ADHD Business Tips - Unsubscribe

Is your email inbox the bane of your existence? Does the growing number of unread messages fill you with dread with each new day?

If you can relate, you’re not alone, and you’re probably in the right place!

For many of my clients, an inbox can feel like a bit like a bottomless pit, constantly overflowing with new demands for their attention, except the most important of those demands are hidden between a bunch of other junk and easy to miss if they’re in a rush or generally feeling swamped – which typically describes their natural state. 🤪

The struggle to keep up with email can be all too real, leading to overwhelm, distraction, and decreased productivity. But thankfully there’s a simple solution that can help alleviate some of that email-induced stress: unsubscribing from email lists.

Let’s face it, our inboxes are bombarded daily with newsletters, promotions, and updates from countless sources. While these emails may seem harmless individually, they quickly add up and clutter our digital space. For those of us with ADHD, this clutter can be especially detrimental, leading to increased distraction and difficulty in focusing on important tasks as well as a hugely increased risk of missing something important.

That’s where unsubscribing comes in. By freeing yourself from the onslaught of unnecessary emails, you can declutter your inbox and regain at least some control of your digital workspace. But unsubscribing isn’t just about reducing clutter; it’s also about reclaiming your time and mental energy. With fewer distractions vying for your attention, you’ll have more bandwidth to focus on the things that truly matter and that will move your business forward.

Where to start?

As with anything, getting started is often the biggest hurdle when it comes to slowing the extraordinary volume of emails that enter your inbox every day. Here are a couple of tips from my recent unsubscribe spree:

Set a goal:

I decided to unsubscribe from 50 email lists as a starting point. You might want to do more or less than that, my advice is to choose a number that seems realistic.

Make the time:

I used an hour long execute co-working session as a chance to focus and build some momentum toward my goal. It meant I was able to set aside my other priorities but by only committing to an hour it never felt overwhelming.

You might not be keen on or have the time for such a long session and that’s ok. Blocks of 10 or 20 minutes are great too, as is simply deciding to give yourself an extra few seconds before you mass delete emails you never open from a particular sender, to hit that unsubscribe link.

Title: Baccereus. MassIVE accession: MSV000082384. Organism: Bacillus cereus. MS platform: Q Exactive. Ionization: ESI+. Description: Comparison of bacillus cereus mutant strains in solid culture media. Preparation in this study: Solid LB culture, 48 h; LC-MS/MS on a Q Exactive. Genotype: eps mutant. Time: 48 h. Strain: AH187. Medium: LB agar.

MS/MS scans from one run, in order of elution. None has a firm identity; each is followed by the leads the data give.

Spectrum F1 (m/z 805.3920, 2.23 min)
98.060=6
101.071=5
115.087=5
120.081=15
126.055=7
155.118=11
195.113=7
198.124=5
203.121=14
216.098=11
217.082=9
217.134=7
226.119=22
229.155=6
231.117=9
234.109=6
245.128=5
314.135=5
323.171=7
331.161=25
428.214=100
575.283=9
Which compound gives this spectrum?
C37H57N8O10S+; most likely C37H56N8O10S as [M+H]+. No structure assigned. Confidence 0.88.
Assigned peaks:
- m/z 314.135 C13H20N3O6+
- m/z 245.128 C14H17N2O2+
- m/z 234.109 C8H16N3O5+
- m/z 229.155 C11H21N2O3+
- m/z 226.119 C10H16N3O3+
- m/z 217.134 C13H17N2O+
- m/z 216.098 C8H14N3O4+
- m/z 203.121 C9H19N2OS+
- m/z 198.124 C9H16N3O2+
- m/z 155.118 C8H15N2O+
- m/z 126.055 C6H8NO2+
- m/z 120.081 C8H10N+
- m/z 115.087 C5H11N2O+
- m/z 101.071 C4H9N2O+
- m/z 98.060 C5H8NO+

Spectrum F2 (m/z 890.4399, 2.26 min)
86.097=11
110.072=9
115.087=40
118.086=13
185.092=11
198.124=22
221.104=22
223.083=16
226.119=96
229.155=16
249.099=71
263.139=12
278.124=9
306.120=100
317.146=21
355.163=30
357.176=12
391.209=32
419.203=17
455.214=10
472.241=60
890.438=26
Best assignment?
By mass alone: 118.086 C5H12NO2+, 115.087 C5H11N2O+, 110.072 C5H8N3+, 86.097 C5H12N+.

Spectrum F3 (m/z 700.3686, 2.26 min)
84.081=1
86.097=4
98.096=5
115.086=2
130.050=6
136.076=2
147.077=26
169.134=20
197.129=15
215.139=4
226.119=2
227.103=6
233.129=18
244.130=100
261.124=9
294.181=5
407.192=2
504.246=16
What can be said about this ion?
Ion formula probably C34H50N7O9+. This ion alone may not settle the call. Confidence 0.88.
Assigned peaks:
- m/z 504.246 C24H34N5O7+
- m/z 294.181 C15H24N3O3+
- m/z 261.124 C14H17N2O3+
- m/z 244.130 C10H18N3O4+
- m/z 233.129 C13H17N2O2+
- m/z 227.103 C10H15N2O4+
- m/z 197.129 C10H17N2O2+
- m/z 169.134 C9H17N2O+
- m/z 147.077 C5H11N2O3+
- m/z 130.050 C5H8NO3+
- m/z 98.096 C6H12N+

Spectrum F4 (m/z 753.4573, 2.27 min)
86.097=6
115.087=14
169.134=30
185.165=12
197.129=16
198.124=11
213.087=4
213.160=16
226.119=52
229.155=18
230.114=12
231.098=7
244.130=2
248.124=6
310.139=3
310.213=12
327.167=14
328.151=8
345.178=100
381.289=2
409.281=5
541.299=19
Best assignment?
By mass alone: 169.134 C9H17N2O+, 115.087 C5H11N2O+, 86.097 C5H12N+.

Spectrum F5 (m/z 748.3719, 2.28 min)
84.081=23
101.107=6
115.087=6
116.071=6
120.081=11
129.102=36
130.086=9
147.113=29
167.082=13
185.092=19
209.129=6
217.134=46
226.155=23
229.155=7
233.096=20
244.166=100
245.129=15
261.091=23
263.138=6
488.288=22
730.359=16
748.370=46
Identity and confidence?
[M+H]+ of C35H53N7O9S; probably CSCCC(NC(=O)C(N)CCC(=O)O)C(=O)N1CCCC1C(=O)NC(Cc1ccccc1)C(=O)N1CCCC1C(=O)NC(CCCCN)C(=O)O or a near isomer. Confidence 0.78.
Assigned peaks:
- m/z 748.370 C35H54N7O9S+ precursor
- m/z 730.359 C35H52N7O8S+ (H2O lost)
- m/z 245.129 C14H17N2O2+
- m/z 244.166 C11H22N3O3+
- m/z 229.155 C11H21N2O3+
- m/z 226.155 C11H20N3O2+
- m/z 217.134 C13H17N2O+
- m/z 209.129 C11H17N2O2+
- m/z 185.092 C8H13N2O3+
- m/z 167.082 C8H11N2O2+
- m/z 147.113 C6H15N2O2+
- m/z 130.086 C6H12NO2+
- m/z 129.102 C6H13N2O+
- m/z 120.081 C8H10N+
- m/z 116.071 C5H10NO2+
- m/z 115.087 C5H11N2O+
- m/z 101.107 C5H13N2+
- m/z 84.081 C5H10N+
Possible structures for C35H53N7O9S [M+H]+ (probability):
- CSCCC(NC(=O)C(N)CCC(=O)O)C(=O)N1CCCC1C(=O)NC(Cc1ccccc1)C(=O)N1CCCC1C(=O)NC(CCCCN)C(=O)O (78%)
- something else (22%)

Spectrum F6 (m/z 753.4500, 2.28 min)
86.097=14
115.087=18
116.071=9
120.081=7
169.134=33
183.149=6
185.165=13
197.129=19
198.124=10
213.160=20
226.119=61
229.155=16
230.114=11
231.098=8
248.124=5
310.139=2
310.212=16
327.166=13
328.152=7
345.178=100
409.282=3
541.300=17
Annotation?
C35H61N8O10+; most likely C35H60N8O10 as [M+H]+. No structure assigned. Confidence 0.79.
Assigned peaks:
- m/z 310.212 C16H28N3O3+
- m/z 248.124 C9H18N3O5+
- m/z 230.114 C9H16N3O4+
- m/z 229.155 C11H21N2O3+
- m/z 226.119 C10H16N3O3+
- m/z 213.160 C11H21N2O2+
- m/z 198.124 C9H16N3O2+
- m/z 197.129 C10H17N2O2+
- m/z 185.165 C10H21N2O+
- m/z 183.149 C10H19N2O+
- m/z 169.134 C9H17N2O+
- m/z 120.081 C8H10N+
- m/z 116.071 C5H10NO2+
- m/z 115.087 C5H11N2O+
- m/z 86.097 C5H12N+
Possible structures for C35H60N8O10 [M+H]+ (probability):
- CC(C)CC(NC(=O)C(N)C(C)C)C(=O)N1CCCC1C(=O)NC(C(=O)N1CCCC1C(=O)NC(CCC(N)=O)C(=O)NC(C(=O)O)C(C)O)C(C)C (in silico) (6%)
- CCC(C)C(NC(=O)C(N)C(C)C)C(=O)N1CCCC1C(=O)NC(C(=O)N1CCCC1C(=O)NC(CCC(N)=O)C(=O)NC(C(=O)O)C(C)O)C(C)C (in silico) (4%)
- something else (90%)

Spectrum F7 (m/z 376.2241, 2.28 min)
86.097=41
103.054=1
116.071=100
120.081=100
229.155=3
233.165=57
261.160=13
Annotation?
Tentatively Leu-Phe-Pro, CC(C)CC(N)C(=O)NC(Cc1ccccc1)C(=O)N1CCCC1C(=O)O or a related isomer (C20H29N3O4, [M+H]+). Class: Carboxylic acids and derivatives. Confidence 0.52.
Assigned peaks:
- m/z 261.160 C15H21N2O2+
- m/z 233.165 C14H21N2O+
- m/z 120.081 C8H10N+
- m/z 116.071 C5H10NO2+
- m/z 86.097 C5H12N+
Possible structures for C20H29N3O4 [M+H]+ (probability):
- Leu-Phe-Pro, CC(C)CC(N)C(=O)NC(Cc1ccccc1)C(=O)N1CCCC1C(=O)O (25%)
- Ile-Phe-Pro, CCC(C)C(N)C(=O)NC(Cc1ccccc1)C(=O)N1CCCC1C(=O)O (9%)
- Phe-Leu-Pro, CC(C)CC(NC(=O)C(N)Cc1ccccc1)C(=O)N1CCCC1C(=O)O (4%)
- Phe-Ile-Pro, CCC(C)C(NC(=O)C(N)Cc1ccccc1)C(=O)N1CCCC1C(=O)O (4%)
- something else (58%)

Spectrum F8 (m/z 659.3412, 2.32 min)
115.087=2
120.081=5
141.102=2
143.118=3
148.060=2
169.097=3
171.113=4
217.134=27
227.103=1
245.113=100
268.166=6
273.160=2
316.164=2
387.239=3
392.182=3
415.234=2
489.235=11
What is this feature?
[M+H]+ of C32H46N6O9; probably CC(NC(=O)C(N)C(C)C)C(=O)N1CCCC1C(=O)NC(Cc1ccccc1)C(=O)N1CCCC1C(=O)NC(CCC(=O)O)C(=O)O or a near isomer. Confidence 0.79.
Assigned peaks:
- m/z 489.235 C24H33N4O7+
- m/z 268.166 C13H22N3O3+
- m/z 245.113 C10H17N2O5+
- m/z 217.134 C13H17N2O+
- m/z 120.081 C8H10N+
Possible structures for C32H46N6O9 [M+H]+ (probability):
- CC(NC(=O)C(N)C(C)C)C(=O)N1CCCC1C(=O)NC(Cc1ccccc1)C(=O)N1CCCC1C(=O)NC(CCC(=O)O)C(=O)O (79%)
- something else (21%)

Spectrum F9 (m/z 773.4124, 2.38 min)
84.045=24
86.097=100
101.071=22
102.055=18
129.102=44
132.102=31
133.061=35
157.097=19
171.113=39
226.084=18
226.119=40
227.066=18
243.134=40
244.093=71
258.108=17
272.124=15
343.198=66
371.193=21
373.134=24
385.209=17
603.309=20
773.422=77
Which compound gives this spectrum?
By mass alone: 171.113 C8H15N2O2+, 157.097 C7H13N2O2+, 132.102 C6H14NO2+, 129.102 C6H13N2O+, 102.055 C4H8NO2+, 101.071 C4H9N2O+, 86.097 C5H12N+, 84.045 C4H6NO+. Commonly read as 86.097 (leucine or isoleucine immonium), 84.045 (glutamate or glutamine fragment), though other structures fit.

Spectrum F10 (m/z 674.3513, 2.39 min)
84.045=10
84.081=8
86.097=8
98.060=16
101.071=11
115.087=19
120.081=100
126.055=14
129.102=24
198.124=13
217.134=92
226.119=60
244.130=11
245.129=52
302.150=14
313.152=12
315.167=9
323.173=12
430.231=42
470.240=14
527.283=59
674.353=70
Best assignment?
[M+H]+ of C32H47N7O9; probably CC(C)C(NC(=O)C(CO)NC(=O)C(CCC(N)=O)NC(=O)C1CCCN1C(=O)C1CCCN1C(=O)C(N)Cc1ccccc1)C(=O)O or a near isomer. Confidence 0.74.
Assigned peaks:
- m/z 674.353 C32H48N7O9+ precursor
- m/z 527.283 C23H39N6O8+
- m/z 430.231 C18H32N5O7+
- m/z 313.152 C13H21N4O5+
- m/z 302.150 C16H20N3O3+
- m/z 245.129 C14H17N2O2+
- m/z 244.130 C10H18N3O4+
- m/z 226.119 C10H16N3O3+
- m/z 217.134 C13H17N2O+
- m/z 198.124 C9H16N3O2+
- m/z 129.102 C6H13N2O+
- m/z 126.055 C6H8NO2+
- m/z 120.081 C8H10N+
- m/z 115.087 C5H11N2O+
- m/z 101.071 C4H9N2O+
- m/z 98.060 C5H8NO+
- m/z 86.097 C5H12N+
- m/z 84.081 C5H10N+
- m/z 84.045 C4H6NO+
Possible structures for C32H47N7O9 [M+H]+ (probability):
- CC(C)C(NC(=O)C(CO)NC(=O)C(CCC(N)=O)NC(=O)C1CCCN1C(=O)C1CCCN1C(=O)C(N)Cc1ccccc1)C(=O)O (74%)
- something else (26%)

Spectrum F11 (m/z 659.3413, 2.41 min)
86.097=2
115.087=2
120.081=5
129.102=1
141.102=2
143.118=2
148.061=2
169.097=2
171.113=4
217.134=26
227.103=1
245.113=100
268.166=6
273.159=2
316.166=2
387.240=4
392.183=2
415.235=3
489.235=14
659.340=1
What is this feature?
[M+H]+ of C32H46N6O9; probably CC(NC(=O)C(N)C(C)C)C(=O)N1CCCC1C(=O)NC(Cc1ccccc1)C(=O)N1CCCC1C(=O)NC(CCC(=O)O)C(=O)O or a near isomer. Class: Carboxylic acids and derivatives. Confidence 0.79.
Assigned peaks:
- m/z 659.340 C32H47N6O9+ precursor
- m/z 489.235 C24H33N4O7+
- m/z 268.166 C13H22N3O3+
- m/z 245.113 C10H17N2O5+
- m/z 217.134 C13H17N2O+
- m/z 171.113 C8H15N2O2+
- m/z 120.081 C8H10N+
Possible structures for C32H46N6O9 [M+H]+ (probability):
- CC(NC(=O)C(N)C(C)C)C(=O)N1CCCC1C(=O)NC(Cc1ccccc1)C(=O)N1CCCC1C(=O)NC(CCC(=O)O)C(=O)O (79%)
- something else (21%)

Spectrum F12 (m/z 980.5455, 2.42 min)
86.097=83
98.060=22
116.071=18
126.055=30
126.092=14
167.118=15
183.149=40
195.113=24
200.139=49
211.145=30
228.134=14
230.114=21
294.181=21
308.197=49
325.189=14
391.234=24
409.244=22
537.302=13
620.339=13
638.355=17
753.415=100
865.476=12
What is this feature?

Find a buddy:

As always, finding someone to work alongside can provide added motivation as well as a little accountability.

Keep track:

Absolutely do not neglect to keep track of your progress toward your goal! This is so important for keeping focused as well as staying motivated. I used a simple tally mark system in my notebook, making a mark every time I freed myself from a new list. As you can see, I surpassed my initial goal of 50 and managed to unsubscribe from 71 lists (it took a bit longer than the initial hour!).  

Be flexible:

Our 60-minute session ended up going longer as a few of us had more to do and the time to keep working together. Of course by then I was on a roll with my goal so it was easy to keep going, and more importantly, nothing urgent and high priority got in the way.

Reducing the number of emails arriving in your inbox each day will have a positive impact on your work life for sure, but it’s unlikely to ever sit in the “Urgent/Important” quadrant of the Eisenhower Matrix. It is however something you can come back to when you have a spare 5 minutes, or on a day when you need some quick wins to get moving.

Be ruthless:

I saved this one for last because it’s my favourite. If you haven’t opened up emails from a particular sender/mailing list recently, it’s probably time to get off that list. I found that at times I was hesitant to hit unsubscribe because of FOMO but then I realised that I was already missing out on the content contained in them because I never opened them anyway. And I know as well as you do that while magical future me has time to go through and read all of those saved messages that someone has taken the time to write, actual me won’t. Ever.

Rest assured if you find at some point that you really are missing a particular email, you can always resubscribe!


Go to your inbox now and find 10 lists to unsubscribe from! If you’re lucky like me you might even be able to unsubscribe from 10 lists from the same sender.. 😬 (I hit at least 12 in one go from one company!). If that feels good, set a bigger goal!

It’s been a few weeks now since my unsubscribe spree and the flow on effects have been noticeable. Firstly, I’ve found myself far more likely to open my inbox regularly because it’s less overwhelming, which means I’m also able to be more responsive to my clients and colleagues. I’m much less likely to miss something important which means a more relaxed, happy brain, and I’m seeing only the things I genuinely care to see. I’ve not given a thought of any of the emails I might have missed out on by leaving, and I’ve made unsubscribing from unnecessary communication a new habit.

Unsubscribing from email lists can be a legit game-changer for business owners with ADHD. By reducing clutter and distractions, you can create a more focused and productive work environment. It’s time to take control of your inbox and the best place to start is by unsubscribing from those excess emails. Your future self will thank you for it!

I’ll see you back here next week!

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